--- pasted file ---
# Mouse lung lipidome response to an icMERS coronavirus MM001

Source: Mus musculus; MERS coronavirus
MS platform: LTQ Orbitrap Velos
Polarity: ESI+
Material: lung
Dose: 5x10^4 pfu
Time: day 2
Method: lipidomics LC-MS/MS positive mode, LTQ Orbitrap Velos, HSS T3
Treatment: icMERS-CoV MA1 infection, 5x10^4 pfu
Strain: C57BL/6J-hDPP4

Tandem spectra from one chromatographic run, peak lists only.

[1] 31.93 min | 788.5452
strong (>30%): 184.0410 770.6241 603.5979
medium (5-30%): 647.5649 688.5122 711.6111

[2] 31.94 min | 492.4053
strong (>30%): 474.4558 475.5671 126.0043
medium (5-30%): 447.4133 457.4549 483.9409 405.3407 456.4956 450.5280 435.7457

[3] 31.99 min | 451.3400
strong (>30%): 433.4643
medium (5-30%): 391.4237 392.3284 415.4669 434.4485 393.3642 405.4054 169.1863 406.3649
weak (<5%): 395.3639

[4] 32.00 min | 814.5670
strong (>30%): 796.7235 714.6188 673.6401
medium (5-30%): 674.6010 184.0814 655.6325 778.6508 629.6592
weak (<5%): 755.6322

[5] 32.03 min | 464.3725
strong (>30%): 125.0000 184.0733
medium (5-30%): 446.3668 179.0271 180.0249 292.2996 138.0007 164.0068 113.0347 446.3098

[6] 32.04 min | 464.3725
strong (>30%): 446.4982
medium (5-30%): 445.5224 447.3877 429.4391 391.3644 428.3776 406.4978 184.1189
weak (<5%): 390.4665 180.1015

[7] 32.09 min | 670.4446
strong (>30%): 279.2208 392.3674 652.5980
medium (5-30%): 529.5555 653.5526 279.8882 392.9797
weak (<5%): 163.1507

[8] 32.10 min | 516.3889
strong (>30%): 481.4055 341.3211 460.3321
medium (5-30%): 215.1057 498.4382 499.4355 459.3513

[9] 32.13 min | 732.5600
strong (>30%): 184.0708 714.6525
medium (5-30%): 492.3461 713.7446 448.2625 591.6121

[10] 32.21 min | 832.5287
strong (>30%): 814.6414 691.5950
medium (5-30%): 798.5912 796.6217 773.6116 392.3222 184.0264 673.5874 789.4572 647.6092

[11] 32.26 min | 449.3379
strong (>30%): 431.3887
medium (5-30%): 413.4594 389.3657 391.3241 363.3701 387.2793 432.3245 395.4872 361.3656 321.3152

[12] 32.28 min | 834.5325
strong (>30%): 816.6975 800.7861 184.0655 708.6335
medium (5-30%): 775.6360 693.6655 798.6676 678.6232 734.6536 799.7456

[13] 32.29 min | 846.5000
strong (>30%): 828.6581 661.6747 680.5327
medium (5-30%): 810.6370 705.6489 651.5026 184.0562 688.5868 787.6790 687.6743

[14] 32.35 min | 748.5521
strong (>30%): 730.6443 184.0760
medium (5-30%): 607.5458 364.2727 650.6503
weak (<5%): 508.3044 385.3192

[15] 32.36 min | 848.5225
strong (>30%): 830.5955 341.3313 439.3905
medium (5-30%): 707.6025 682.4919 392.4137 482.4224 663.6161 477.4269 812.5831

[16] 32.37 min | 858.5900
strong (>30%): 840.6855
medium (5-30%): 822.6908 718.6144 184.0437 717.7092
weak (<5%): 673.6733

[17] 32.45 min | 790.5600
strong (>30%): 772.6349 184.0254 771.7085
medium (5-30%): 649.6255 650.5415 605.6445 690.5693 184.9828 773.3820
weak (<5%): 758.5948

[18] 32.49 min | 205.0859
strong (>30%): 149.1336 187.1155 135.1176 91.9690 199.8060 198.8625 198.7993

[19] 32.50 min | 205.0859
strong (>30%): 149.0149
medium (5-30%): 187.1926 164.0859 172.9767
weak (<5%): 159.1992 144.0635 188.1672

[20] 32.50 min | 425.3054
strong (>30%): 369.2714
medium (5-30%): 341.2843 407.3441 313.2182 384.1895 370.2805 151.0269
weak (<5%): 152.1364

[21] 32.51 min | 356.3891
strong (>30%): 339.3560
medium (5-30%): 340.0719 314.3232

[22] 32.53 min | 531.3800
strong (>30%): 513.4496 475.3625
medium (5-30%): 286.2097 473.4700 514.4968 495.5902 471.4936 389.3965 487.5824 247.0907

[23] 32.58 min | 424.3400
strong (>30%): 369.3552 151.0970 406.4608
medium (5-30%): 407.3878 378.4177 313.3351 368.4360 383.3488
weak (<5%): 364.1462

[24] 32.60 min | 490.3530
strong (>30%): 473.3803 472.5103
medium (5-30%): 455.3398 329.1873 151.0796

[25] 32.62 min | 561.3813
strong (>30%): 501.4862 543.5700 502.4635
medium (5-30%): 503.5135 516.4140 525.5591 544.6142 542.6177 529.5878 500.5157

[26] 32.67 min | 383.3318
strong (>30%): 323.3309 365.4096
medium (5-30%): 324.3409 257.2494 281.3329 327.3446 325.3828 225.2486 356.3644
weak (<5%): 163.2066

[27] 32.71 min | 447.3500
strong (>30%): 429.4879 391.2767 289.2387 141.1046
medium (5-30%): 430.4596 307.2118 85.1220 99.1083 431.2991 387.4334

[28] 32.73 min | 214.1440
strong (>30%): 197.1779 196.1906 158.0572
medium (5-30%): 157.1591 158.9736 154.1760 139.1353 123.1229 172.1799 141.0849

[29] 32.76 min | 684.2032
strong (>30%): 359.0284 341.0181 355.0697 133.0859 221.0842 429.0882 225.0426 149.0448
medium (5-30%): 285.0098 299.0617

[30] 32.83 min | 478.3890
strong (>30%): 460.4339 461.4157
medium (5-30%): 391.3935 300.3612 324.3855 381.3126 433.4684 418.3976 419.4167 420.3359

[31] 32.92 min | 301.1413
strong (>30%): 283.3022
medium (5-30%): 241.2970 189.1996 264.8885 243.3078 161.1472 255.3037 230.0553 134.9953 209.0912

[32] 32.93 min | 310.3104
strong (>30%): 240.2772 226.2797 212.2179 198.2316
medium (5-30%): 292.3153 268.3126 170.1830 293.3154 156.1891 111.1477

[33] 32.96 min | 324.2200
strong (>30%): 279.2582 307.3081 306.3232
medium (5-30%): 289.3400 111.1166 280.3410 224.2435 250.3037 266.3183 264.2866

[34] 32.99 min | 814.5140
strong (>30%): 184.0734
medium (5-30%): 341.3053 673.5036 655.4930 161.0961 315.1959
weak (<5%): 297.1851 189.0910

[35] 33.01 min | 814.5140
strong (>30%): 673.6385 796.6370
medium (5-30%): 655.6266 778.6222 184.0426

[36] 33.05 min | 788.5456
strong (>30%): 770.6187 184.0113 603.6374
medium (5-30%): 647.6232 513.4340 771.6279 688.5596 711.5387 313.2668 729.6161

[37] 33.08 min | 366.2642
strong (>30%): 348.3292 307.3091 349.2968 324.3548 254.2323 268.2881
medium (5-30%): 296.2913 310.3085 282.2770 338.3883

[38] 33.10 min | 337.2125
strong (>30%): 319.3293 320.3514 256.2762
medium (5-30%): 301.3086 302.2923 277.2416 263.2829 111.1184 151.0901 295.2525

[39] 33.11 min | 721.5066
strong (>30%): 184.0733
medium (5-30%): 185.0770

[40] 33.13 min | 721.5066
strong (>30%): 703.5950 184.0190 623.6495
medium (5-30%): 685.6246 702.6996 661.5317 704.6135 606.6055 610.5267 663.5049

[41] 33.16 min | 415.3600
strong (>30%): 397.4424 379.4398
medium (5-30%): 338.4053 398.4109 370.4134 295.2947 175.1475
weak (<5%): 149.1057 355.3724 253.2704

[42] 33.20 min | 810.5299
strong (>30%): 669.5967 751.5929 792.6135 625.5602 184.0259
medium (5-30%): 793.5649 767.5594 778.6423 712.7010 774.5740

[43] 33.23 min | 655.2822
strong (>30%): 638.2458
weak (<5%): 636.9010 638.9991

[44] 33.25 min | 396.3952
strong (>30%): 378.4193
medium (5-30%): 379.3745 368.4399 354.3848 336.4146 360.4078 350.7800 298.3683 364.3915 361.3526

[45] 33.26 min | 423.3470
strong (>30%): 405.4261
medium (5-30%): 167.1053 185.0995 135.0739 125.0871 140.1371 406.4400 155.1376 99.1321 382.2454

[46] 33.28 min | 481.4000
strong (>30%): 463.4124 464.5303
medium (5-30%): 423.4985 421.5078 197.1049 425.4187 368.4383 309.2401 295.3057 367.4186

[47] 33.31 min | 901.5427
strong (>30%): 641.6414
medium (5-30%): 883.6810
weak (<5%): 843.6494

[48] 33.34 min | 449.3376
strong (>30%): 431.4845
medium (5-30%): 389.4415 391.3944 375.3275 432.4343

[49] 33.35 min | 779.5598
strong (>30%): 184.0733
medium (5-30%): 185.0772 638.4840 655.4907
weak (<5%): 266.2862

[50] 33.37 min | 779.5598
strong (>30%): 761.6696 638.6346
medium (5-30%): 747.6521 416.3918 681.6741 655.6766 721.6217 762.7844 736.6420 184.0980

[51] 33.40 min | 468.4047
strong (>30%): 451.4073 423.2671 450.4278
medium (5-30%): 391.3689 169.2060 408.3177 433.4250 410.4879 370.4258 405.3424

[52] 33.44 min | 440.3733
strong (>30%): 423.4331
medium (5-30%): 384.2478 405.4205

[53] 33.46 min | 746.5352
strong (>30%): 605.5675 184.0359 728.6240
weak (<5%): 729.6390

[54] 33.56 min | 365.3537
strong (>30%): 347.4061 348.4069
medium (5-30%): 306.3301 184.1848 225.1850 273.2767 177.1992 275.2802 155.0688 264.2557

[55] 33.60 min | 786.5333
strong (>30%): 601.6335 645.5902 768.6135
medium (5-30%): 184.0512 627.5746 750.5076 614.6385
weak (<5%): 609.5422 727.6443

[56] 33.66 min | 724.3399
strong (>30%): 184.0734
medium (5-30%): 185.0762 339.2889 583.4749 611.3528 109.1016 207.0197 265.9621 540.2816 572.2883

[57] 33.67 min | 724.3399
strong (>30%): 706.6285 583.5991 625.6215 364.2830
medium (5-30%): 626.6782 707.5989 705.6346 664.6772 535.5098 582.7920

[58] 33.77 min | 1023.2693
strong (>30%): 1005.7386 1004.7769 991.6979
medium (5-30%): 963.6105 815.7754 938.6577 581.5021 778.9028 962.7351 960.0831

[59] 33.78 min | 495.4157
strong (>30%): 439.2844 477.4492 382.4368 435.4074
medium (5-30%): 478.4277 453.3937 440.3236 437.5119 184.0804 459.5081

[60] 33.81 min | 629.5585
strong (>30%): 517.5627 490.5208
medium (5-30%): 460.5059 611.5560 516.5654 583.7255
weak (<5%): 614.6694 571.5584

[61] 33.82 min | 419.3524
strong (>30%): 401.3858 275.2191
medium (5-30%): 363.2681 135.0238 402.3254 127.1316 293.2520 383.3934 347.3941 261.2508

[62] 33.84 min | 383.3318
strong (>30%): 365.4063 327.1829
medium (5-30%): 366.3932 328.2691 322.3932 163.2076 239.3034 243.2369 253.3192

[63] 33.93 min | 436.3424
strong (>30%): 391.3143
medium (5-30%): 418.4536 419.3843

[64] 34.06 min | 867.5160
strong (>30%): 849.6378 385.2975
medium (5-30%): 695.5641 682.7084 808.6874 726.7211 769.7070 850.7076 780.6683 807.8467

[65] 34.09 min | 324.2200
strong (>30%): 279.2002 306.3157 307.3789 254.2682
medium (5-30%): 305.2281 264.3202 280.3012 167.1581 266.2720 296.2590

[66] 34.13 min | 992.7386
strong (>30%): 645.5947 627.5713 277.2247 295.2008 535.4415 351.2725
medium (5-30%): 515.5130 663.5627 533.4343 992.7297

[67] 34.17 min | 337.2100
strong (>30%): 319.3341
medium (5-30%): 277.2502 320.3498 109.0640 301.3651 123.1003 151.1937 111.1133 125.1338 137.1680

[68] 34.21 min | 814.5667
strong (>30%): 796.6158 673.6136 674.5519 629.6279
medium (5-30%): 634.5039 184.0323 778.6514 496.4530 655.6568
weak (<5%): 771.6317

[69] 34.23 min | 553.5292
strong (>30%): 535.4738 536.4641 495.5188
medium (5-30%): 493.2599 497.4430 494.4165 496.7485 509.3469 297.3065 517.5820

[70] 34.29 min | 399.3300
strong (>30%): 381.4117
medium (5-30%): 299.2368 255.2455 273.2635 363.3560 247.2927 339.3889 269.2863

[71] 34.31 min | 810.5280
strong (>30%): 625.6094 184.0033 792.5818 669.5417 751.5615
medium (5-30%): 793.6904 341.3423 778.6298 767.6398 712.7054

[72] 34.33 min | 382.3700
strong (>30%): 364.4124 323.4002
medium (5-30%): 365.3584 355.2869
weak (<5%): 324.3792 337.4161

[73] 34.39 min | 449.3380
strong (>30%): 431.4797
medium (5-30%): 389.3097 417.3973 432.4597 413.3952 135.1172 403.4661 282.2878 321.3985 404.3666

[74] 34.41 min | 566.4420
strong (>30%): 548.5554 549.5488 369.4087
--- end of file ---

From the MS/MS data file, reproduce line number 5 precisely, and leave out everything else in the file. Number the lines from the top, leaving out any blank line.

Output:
Material: lung